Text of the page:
Car was built brand new, from the ground up, in 2015. It has under 25 races total on it. Most of those races, in the last 2 years, have been with the Penn Ohio series. Feature winning car at PPMS in 2017. Also, a consistent top 5 finisher with the Penn Ohio series in 2017. Can be sold a couple different ways but would prefer to sell as a full roller. Roller will come with full front and rear suspension, including rear end housing, a complete used deck and body that is currently off the car. A new body can be offered for an added cost. Roller will also include 8-10 used Bilstein shocks, seat, belts, gauges (less wiring), some used tires...really too much to list. Roller will not include drive train, etc. Serious inquiries only. Price will be based on desired stage of completion.
Here's an opinion from a guy who has been involved with stock cars for years...the payout structure is very important, but being a part of a show like this weighs heavy with most, if not all, the stock car guys. That's why this series has had great car counts. The payouts for normal series events are also a bit top heavy but guys travel for those because it's great to be a part of. We competed in more than a few events this year, with the series, and will continue to do so in 2018. The Laboon race pays a quarter of this show and usually pulls approximately 50-60 cars (and that's no knock on that show, it's become a very prestigious event to be a part of...with a great pay structure). I see no reason that this $10,000 to win, top heavy race, shouldn't get even more support. Stock car guys appreciate these big shows and what the Penn Ohio series has become. This division has great drivers, fans and family's of those drivers. That is why this event will have the support regardless of the payout structure.
That's not true, the average mod in usmts runs no smaller then 415. The 8" tire don't make em dangerous either. And they ain't heavy, 2400 pounds I didn't think was heavy. They run really close lap time to late models down at batesville and I'm sure they are really close to em at lernerville. Closer then big blocks and sportsman.
"Emod" lap times, at Lernerville, for the whole Stampede weekend were just about the same as the Open Sportsman/Stock cars. They were not as close, to the late model times, as you might think. I just looked through the "Race Monitor" app to verify.
Being intimately involved with Lernerville's Sportsman Stocks, the track's tech officials and having bought used tires from most of the Late Model teams at the track...I can tell you that a big deal is being made about nothing...with this post.
Vince, the idea of having a quick hot lap session after the dash is perfect...and needed. Thanks for getting all the above information organized and taking into consideration these small details. Can't wait to get this show in!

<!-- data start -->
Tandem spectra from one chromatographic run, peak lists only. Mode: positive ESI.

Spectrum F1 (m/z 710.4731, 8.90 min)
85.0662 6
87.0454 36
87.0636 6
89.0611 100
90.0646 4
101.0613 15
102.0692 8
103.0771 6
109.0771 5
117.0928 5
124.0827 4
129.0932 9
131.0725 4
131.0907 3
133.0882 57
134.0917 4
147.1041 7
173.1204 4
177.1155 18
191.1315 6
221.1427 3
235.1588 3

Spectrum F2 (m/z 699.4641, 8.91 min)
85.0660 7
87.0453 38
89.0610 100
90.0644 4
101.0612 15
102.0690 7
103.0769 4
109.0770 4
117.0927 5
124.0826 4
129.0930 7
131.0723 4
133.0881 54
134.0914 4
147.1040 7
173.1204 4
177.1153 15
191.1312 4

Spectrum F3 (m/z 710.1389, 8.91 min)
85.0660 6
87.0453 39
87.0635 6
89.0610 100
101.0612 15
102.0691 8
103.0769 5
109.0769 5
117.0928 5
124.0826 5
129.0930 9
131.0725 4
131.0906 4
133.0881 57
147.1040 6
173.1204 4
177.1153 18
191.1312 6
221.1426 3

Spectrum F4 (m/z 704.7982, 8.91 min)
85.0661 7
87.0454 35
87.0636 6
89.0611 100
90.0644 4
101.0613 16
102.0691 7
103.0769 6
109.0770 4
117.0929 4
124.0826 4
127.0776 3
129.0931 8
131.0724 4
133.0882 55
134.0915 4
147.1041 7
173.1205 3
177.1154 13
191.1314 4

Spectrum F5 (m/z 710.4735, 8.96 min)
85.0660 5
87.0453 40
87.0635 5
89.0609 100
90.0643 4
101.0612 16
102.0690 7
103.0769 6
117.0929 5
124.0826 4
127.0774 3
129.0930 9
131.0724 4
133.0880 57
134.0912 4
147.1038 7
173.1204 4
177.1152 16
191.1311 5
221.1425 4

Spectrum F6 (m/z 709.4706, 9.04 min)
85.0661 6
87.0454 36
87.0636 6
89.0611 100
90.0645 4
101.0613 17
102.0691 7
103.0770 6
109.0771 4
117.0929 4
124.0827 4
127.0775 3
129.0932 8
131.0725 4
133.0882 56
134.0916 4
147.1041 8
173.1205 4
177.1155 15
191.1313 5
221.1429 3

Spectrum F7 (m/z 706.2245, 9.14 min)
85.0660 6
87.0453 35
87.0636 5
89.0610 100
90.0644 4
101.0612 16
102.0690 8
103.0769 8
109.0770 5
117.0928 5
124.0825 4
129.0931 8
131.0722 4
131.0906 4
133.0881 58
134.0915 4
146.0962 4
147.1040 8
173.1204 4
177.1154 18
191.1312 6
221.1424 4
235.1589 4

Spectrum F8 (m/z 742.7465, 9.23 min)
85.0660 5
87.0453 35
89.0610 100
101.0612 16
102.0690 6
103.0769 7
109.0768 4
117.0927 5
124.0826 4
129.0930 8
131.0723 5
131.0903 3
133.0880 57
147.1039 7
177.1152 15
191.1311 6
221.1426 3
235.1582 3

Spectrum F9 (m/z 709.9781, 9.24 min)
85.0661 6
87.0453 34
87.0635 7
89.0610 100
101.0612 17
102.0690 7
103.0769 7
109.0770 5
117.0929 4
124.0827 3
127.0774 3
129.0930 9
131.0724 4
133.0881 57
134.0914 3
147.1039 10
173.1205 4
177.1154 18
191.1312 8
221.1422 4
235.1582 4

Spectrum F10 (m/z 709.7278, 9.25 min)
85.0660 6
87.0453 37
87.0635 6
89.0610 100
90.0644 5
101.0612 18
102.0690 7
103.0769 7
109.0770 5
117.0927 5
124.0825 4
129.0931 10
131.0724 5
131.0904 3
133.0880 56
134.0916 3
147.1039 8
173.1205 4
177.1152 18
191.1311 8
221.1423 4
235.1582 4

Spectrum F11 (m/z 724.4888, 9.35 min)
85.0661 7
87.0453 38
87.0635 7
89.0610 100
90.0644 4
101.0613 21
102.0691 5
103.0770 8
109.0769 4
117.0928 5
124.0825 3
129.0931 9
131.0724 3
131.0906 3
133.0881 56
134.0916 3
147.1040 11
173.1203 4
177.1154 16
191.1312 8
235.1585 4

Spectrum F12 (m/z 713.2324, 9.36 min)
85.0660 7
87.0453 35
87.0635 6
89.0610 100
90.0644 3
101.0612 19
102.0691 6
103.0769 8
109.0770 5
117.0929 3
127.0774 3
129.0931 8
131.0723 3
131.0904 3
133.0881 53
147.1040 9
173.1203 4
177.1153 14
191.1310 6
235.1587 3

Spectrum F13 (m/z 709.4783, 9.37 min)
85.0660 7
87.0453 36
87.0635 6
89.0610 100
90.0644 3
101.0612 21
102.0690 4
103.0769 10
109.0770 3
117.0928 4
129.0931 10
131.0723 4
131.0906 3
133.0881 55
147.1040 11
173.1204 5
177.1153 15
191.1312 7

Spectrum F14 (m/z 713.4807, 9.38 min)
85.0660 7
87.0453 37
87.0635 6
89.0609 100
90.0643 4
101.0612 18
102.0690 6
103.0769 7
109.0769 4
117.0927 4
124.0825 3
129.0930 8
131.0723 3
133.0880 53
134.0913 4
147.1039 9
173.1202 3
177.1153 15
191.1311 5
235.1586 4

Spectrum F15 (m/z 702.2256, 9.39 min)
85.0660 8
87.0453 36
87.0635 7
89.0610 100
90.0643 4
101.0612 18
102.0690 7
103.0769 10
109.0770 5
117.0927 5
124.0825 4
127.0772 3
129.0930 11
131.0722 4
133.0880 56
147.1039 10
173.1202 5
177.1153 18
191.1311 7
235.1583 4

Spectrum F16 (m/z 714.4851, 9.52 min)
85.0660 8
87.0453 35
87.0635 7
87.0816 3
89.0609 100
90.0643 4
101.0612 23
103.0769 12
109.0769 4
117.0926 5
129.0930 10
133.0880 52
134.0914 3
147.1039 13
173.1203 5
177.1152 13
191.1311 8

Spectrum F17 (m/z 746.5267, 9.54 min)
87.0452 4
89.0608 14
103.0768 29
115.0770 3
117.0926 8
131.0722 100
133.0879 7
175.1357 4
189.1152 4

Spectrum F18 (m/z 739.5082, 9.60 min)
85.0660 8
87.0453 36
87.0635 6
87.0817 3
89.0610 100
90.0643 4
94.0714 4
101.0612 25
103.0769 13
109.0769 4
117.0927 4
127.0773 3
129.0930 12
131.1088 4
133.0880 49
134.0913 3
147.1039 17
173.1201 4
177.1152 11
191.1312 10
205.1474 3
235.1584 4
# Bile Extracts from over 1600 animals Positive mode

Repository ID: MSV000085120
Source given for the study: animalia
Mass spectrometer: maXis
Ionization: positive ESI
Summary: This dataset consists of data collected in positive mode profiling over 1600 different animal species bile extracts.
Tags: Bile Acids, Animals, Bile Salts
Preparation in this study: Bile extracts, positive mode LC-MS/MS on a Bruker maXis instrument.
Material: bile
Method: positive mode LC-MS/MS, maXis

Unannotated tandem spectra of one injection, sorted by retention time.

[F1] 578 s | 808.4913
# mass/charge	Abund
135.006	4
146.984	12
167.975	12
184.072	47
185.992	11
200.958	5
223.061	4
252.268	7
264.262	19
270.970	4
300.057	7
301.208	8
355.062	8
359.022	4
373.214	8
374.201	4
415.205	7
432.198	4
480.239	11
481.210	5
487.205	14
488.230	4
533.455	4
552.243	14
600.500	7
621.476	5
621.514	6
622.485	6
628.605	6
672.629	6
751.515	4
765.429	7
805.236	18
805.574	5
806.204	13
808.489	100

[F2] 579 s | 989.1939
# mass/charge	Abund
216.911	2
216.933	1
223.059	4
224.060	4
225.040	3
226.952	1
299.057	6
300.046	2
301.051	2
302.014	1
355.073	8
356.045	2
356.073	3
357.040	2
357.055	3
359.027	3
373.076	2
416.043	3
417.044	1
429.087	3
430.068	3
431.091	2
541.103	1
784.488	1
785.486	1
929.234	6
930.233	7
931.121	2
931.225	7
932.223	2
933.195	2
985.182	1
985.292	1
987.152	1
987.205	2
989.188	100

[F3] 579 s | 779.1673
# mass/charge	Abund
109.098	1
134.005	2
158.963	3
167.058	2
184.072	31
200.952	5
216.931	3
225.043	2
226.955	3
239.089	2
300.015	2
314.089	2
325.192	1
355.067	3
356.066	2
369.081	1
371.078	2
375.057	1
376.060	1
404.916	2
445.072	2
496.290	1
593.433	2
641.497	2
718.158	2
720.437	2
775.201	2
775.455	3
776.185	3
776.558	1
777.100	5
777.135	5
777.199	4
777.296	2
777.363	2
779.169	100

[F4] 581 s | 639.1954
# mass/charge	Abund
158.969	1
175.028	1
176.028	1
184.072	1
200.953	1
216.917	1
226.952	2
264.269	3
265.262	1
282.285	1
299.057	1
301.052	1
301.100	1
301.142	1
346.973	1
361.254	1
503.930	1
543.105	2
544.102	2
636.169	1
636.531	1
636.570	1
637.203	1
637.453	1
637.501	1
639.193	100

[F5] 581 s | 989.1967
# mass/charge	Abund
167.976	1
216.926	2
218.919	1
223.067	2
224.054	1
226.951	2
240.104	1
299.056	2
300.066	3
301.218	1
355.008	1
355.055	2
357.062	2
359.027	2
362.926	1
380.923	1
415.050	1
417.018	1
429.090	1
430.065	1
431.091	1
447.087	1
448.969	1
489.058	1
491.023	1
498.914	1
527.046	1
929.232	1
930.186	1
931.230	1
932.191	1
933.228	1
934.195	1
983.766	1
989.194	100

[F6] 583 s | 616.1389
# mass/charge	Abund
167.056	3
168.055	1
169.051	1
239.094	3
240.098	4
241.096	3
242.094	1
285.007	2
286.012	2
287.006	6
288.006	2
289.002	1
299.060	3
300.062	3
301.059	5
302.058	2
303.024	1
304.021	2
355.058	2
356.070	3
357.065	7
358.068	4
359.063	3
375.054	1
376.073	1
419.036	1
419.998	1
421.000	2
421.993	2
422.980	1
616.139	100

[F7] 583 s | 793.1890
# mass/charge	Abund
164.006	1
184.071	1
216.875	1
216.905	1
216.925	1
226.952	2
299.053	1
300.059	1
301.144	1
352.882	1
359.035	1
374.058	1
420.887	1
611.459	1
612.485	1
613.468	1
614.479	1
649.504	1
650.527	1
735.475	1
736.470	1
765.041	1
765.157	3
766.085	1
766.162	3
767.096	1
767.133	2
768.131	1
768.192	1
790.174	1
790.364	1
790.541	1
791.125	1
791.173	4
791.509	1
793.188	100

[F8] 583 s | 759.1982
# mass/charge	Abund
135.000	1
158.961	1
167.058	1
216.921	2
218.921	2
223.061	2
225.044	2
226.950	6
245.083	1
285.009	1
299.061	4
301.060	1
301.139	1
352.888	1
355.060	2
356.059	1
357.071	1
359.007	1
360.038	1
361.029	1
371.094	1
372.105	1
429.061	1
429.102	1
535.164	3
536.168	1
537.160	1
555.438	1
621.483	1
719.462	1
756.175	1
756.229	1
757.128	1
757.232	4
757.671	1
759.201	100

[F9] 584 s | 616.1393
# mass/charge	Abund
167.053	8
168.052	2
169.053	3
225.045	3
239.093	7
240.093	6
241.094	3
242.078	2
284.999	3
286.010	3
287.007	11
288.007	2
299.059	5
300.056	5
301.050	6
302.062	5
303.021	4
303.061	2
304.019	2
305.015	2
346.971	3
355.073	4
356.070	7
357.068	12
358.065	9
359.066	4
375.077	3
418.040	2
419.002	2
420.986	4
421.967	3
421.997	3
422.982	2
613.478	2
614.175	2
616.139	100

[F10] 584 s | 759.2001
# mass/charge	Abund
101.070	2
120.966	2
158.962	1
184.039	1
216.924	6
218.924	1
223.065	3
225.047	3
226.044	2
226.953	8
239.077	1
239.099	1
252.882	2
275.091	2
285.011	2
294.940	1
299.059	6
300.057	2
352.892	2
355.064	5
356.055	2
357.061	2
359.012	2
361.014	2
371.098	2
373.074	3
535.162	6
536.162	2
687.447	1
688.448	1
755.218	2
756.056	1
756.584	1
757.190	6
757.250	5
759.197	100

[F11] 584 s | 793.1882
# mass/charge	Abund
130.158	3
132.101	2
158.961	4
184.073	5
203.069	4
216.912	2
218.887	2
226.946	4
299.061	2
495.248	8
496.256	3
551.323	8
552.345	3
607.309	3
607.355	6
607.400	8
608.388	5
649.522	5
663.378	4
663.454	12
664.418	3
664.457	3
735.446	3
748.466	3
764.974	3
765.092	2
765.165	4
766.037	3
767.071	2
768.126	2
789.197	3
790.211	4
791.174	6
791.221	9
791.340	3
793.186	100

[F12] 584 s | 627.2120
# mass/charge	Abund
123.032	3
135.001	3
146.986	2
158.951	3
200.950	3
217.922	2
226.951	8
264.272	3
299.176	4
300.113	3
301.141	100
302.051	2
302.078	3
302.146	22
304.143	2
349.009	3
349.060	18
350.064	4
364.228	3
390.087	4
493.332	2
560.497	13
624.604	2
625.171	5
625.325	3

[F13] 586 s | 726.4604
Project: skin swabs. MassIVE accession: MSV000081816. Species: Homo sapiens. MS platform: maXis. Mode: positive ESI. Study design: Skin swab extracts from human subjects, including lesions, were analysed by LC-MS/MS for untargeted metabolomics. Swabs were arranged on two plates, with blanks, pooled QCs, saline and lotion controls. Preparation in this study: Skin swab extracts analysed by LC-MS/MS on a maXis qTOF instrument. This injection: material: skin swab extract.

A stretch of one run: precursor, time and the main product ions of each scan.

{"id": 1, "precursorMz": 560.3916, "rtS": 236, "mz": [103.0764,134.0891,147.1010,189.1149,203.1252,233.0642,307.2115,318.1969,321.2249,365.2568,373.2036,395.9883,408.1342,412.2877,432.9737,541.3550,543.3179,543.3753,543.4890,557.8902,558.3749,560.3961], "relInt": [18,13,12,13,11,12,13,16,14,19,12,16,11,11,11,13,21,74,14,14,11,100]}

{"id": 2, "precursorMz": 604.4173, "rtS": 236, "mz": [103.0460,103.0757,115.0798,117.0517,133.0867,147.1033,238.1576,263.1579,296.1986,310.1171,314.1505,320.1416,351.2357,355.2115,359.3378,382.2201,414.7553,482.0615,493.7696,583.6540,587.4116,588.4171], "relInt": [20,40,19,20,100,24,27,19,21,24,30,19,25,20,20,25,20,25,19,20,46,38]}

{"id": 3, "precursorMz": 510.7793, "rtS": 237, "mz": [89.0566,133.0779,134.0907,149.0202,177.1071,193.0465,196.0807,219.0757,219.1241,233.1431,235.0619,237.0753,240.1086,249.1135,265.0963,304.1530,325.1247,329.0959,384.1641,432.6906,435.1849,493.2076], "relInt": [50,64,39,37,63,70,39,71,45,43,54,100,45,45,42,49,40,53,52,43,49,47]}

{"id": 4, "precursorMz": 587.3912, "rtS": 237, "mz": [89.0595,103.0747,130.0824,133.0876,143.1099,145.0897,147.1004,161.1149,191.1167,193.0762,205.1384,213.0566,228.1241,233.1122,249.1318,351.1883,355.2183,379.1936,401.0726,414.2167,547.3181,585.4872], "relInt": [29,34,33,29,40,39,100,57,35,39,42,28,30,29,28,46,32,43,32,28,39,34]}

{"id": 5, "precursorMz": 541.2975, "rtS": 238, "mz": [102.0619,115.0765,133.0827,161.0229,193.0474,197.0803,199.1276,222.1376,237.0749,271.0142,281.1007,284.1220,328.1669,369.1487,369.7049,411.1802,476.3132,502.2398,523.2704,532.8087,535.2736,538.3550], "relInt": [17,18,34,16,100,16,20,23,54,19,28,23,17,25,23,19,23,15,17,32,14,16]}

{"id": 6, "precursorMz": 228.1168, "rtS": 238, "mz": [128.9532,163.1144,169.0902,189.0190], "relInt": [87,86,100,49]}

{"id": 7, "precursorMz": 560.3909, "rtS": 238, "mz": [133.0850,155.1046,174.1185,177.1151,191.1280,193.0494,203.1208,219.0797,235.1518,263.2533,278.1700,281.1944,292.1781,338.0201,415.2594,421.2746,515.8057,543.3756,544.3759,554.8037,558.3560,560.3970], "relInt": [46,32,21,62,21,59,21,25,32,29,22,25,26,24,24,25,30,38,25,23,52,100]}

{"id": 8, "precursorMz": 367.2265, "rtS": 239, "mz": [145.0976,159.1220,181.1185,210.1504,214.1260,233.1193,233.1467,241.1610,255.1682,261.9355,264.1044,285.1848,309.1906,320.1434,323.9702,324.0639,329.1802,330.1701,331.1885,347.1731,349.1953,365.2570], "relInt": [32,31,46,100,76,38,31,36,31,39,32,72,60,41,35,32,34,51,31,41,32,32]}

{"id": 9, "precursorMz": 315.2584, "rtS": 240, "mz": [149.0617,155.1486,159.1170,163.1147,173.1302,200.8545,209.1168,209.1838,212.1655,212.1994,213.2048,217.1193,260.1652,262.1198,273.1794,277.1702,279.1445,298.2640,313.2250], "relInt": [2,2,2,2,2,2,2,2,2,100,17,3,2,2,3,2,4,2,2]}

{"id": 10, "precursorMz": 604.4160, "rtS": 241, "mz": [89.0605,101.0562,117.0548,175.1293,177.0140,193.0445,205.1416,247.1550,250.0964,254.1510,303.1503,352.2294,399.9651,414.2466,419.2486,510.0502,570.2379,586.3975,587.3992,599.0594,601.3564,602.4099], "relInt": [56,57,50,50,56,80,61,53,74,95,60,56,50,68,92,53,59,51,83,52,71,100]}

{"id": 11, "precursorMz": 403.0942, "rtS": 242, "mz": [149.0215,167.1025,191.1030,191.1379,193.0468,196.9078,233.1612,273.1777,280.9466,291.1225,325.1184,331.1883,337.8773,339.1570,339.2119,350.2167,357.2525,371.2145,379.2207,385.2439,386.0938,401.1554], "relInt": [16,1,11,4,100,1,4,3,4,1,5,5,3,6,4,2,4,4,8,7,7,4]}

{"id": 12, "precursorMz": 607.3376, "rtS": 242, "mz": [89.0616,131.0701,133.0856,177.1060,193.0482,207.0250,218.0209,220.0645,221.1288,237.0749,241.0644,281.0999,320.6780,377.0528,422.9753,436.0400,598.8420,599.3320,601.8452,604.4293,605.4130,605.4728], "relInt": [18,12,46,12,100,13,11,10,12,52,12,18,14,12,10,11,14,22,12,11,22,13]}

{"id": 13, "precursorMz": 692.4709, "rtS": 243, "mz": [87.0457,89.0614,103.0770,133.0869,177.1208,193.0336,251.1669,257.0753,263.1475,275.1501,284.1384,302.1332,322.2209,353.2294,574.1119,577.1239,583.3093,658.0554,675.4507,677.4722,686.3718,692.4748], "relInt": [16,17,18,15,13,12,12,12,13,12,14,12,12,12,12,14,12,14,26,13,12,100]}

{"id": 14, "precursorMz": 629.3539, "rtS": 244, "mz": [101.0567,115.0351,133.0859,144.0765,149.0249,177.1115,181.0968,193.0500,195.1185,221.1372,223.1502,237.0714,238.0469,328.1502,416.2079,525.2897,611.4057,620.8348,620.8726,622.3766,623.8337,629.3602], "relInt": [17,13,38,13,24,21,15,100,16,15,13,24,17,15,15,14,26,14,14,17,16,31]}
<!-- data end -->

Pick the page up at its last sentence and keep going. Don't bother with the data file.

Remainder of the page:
I was told by many drivers that the car has been in the S&S shop many many times. But still uncertain about who built it. Either way, the S&S chassis seem to be using lighter cages. Its one of the few ways they can get those cars lighter for the crate engines. However, it is very dangerous as you can see. Even by ignoring the fatal wreck this past Thursday, everyone knows how the 25 McDonald car was an S&S car and his cage collapsed badly on the passenger side on his very weak rollover. These stock cars are becoming death traps
The 25 car was also involved in a horrific accident last year, at PPMS, and held up the way it was supposed to. Anything that is or was built by Chris is as safe as they come. We've had several of his cars and he doesn't cut any corners.
Just to clear things up: the 604 rules, for stock cars, at Lerneville, are basically the same as the 358 open engine rules. There are no weight breaks given for the 604. The 602's have many different advantages including a weight break and the use of a racing style transmission (Bert, Brinn, etc.). The 602 was utilized with some success by Chris Schneider but it didn't catch on.
Lernerville currently has no actually tech procedure for the crate option but the engine builders that are involved with Fastrak and Rush are the guys providing these engines. And they are using the same process of tagging as they do for the crate series. I can't imagine they'd put their reputation on the line for a couple of stock cars to be successful. Lernerville's tech officials did pump the 604's and they came up just under 350 C.I.
IMO, it's crazy to buy a 604, attempt to "cheat it up" and expect great results. The cost of doing this would outway the gains to be made. You can still build a very good open 358 and know exactly what you're getting. But you will incur a higher cost to do so.
So, you either spend more or compromise HP for cost. Either way, the stock cars at Lernerville have always had parity. Usually one of the best features of the night.
*If I were still running stocks, I wouldn't do anything but a 604. The durability and cost works for a budget and a good setup has proven that they can win races*
-Also, this added cash from Rush is very simple: If you run a crate engine weekly, you can cash in. If you don't run a crate and/or are opposed to this idea, it doesn't effect you weekly or the Penn Ohio series-